Starting in approximately 1500 BC, nomadic cattle herders from Central Asia began to cross the Hindu Kush Mountains and to settle in the verdant Indus Valley. These nomads were, of course, the Aryans. Popular myth has it that the Aryans were unstoppable invaders, proto-Mongols, who took over the Indian subcontinent and led the Indus Valley Civilization to collapse. There is not much evidence to support this theory. Rather, it seems that over time the Aryans filled the void left by the collapse of the Indus Valley Civilization.

  • Which mutual funds are YTD leaders? (Financial Planning)  Of the 20 top mutual funds with at least $500 million in assets, 12 were focused on foreign assets, with 10 even more narrowly focused on emerging markets. Of the other eight funds, six were focused on tech.  Here are the top 5 (3 YRS are average annual returns):

  1. Matthews China Investor (MCHFX)  YTD: 57.6%; 3 YRS: 14.2%

  2. Fidelity Select Technology (FSPTX)  YTD: 56.5%; 3 YRS: 22.9%

  3. Baille Gifford Emerging Markets (BGEDX)  YTD: 54.1%; 3 YRS: NA

  4. Fidelity China Region (FHKCX)  YTD: 51.4%; 3 YRS: 11.3%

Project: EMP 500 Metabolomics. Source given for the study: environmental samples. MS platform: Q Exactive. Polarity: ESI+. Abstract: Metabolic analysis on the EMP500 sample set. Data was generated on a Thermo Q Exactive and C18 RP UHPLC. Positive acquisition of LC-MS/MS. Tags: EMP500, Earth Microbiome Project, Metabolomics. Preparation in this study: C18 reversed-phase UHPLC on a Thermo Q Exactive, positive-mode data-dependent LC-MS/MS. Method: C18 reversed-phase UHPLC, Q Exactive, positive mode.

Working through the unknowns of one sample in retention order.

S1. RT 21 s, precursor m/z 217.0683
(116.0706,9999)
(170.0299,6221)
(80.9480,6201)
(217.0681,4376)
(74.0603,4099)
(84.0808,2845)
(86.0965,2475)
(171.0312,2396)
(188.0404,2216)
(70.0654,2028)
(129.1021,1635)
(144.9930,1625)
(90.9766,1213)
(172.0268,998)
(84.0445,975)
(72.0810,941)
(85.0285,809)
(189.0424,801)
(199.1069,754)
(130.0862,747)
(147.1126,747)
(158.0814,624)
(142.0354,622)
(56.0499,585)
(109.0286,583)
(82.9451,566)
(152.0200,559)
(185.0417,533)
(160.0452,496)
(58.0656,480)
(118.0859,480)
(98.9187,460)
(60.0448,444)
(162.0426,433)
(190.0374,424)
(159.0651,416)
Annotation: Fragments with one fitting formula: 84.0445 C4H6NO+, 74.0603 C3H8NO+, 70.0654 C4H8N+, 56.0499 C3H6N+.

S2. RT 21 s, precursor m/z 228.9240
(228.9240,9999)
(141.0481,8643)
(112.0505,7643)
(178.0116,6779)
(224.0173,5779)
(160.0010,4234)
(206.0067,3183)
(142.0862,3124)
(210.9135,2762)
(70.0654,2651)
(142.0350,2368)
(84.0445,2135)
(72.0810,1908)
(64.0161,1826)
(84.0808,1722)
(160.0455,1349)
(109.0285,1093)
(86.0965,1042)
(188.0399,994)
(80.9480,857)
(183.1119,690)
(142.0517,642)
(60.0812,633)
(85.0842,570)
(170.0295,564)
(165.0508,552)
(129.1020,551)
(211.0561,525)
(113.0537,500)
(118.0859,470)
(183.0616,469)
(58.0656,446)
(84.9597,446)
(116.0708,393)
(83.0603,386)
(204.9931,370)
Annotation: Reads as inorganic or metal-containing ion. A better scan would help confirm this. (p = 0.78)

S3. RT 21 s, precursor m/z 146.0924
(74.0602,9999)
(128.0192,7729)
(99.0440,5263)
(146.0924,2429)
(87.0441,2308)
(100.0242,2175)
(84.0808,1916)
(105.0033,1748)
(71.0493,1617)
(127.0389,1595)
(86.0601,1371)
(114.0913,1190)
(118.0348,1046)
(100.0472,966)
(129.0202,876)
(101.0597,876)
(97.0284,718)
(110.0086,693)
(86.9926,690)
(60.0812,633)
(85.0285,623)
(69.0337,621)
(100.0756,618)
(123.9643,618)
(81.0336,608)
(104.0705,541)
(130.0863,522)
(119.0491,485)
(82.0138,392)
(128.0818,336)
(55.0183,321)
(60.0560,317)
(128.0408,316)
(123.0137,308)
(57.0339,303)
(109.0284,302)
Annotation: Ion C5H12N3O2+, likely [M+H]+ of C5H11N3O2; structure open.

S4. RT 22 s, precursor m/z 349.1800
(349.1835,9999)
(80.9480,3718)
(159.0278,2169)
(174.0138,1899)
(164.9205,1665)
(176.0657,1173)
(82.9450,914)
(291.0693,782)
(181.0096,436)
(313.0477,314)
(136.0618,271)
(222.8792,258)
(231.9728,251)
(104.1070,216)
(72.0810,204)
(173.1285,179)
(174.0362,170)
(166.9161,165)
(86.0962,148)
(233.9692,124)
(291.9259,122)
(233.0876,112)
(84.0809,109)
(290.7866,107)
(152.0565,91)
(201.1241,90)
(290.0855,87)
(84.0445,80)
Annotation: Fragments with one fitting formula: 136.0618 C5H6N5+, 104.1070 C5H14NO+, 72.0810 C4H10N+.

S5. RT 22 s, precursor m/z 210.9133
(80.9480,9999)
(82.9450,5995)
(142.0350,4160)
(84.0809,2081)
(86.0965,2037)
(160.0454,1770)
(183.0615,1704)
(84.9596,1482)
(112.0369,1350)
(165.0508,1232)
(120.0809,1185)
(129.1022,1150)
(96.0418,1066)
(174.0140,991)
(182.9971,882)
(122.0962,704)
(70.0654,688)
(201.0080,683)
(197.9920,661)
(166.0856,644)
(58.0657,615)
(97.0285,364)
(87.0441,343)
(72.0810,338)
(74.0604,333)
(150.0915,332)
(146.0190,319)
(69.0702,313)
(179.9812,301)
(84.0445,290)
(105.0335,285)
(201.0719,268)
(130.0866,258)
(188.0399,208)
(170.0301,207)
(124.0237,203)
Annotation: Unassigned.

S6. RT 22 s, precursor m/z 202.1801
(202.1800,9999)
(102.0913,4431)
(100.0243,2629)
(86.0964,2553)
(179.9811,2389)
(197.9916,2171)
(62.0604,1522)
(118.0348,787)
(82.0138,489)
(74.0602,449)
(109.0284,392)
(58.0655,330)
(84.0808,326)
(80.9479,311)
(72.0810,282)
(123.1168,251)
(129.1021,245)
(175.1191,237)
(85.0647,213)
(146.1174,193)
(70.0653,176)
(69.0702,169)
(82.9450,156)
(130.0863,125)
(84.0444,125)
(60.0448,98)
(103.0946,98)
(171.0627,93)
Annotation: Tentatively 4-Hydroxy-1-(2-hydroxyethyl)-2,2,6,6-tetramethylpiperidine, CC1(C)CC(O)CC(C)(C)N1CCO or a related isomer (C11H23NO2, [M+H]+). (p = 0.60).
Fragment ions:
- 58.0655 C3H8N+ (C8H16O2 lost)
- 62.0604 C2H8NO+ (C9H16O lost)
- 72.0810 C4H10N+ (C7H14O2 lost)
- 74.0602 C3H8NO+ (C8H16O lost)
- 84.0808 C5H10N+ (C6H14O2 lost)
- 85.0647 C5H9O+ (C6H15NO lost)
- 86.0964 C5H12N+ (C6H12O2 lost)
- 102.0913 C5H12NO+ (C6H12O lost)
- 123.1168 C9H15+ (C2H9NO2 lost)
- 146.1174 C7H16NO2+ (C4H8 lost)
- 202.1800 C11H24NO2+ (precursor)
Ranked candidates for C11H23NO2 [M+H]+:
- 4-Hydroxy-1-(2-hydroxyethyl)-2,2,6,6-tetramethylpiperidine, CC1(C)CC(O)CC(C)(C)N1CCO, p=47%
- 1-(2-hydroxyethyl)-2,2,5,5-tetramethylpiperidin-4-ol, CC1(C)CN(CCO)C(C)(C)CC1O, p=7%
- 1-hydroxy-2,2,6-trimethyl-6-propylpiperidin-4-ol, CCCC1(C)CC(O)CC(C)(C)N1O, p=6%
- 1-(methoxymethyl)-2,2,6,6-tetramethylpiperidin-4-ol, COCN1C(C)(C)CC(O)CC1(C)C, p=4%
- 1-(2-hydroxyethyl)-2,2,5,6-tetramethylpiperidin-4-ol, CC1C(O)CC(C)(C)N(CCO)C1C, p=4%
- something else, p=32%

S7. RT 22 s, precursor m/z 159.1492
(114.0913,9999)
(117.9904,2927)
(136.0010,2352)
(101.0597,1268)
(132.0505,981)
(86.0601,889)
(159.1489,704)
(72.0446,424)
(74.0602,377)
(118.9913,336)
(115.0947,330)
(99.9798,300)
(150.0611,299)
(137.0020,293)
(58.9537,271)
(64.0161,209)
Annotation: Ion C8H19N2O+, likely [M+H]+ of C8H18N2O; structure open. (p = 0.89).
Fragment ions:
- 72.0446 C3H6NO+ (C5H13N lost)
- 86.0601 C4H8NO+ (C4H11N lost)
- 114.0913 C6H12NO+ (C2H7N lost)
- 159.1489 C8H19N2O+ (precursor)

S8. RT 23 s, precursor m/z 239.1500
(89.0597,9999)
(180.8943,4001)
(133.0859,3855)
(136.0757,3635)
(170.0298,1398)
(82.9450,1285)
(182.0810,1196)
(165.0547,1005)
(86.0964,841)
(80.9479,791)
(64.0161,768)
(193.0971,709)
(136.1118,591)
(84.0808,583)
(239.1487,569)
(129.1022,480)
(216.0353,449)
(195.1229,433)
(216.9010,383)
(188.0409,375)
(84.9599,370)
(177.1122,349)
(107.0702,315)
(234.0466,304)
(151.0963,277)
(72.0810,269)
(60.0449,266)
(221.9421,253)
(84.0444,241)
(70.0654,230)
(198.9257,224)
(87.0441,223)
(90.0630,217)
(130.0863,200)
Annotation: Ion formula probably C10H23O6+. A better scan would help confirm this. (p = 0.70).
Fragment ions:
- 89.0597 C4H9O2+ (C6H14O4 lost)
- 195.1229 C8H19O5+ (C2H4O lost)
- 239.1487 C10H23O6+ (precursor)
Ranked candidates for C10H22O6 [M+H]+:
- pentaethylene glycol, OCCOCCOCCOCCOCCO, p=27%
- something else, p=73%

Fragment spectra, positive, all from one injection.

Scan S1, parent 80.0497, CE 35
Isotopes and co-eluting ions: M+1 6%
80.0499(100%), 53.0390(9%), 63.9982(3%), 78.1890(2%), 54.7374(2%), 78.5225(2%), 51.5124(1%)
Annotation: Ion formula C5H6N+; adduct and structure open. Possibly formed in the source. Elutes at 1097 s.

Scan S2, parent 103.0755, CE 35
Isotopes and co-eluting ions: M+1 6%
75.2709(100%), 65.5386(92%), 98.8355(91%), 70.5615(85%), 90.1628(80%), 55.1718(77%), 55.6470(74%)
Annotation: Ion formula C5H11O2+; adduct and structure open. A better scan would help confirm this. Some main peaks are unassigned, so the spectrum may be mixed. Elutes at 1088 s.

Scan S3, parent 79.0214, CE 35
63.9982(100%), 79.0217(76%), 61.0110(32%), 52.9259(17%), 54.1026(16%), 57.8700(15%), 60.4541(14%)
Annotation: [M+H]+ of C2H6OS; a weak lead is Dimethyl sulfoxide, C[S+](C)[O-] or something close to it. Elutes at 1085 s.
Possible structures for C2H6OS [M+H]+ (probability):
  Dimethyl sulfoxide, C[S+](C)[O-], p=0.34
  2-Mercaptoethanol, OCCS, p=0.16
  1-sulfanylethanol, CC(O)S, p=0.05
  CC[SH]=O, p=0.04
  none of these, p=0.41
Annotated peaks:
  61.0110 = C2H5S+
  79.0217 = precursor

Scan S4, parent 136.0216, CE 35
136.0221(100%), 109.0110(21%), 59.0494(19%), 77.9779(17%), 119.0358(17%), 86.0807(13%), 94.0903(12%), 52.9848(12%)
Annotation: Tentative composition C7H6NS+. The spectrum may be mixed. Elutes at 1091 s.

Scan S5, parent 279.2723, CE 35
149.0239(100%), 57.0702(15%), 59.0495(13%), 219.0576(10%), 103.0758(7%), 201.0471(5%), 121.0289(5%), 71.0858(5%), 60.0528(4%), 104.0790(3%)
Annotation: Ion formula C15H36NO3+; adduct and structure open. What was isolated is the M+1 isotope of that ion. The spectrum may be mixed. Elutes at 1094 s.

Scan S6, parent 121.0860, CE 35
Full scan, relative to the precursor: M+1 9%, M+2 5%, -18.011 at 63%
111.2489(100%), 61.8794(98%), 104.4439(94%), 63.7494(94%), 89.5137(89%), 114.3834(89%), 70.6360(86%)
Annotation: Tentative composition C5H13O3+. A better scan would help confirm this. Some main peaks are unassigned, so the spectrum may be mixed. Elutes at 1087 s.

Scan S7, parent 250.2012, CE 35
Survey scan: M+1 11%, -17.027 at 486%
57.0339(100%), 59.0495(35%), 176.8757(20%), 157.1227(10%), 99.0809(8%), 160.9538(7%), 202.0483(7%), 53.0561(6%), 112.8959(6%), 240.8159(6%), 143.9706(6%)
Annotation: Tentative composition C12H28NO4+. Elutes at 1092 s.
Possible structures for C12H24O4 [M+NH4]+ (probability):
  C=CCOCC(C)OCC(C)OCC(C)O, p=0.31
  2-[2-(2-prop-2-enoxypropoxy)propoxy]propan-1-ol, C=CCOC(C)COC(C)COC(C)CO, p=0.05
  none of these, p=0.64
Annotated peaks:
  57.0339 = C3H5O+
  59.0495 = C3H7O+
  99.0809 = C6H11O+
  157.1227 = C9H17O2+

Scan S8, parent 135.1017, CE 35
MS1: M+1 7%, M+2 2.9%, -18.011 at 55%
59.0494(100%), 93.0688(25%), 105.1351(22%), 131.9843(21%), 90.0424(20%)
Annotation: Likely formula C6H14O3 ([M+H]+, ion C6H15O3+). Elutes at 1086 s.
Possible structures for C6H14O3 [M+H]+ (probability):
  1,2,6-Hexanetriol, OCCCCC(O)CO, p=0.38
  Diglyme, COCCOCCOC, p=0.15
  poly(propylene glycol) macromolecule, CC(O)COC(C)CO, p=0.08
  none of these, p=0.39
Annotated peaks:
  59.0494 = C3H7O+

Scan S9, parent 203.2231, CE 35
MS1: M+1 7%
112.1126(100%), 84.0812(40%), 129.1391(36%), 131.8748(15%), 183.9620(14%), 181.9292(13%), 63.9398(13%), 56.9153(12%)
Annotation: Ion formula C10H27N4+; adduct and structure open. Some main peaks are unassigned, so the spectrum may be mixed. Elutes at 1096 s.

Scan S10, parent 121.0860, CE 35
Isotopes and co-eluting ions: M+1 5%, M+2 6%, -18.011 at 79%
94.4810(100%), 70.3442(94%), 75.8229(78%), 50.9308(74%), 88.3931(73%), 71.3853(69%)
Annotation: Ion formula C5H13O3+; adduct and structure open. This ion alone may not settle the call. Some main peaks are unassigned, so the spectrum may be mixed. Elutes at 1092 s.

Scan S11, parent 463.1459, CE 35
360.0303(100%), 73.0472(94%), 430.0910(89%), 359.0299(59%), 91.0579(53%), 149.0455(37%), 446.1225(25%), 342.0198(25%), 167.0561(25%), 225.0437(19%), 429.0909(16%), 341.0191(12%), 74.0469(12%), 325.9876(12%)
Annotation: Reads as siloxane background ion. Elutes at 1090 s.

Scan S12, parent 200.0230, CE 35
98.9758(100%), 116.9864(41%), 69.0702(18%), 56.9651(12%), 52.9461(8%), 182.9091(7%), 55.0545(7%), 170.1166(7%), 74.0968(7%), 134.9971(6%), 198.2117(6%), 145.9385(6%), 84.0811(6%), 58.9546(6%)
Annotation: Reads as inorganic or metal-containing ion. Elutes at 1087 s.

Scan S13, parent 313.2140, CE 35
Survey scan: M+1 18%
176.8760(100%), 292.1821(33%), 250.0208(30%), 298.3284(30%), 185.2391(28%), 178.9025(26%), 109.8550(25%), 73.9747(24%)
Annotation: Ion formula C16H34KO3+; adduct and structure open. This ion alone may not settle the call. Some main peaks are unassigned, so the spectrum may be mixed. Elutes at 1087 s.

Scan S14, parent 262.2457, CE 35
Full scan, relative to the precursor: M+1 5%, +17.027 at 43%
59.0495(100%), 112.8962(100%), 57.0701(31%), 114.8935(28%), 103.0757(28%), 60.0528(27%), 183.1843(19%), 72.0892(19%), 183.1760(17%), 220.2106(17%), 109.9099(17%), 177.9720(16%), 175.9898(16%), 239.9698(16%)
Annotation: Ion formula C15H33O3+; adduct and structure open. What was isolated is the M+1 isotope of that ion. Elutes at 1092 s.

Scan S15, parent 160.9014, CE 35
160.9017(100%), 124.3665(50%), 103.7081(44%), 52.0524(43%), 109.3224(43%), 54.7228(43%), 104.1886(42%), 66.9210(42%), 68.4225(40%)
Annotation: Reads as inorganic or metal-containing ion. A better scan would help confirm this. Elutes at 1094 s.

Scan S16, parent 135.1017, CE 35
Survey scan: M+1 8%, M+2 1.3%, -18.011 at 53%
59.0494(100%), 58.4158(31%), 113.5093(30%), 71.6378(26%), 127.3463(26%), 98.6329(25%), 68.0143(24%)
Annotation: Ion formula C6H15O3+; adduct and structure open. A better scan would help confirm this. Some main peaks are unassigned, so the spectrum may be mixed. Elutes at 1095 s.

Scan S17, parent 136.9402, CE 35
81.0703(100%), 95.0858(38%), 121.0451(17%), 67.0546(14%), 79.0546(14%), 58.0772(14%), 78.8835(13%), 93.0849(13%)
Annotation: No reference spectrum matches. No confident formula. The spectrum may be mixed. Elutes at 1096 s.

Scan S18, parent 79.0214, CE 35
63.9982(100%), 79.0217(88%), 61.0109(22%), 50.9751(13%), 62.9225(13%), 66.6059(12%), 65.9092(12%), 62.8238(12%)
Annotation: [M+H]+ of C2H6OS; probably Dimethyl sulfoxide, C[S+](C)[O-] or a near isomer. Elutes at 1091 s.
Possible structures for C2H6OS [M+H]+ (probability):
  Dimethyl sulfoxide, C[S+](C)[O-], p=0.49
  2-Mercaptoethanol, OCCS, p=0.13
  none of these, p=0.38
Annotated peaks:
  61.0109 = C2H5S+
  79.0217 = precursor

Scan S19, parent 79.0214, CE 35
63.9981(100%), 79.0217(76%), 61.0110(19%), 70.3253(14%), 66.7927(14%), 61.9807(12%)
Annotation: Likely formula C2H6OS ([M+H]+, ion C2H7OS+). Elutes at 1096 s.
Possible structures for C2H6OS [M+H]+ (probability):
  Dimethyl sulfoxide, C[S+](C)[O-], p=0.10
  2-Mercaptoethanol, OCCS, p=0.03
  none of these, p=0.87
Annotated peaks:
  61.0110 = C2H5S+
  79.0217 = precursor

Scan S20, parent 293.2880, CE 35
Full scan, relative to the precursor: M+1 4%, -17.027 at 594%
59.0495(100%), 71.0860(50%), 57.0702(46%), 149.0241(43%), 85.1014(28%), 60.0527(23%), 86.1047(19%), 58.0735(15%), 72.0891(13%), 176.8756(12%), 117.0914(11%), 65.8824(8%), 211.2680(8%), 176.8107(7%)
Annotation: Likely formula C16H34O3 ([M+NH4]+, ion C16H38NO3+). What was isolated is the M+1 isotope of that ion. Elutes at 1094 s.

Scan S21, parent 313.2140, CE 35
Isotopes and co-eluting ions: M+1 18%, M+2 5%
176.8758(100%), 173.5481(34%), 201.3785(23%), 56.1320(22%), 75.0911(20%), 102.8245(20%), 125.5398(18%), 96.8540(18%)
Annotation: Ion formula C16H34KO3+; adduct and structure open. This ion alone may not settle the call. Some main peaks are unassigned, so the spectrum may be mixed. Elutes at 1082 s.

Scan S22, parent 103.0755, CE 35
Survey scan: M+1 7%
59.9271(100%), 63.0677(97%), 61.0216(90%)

5. Oppenheimer Global Opportunities (OPGIX)  YTD: 51.1%; 3 YRS: 22.8%

  • US Equities Destined For Negative Returns In The Next 7 Years? (ValueWalk)  With the S&P 500 up 260% since March 2009, investors have been well rewarded for holding US stocks in the recent past.  However, the prime time of US stocks has come to an end. In a white paper titled The S&P 500: Just Say No, investment research firm GMO projected that returns on US equities would be -3.9% over the next seven years.  See first graphic below.  In their Q3 2017 outlook, Goldman Sachs found that valuations at current levels led to equity returns being single digits or negative over the following decade 99% of the time.  See second graphic below.  This article suggests that the best investments will be in emerging markets and commodities.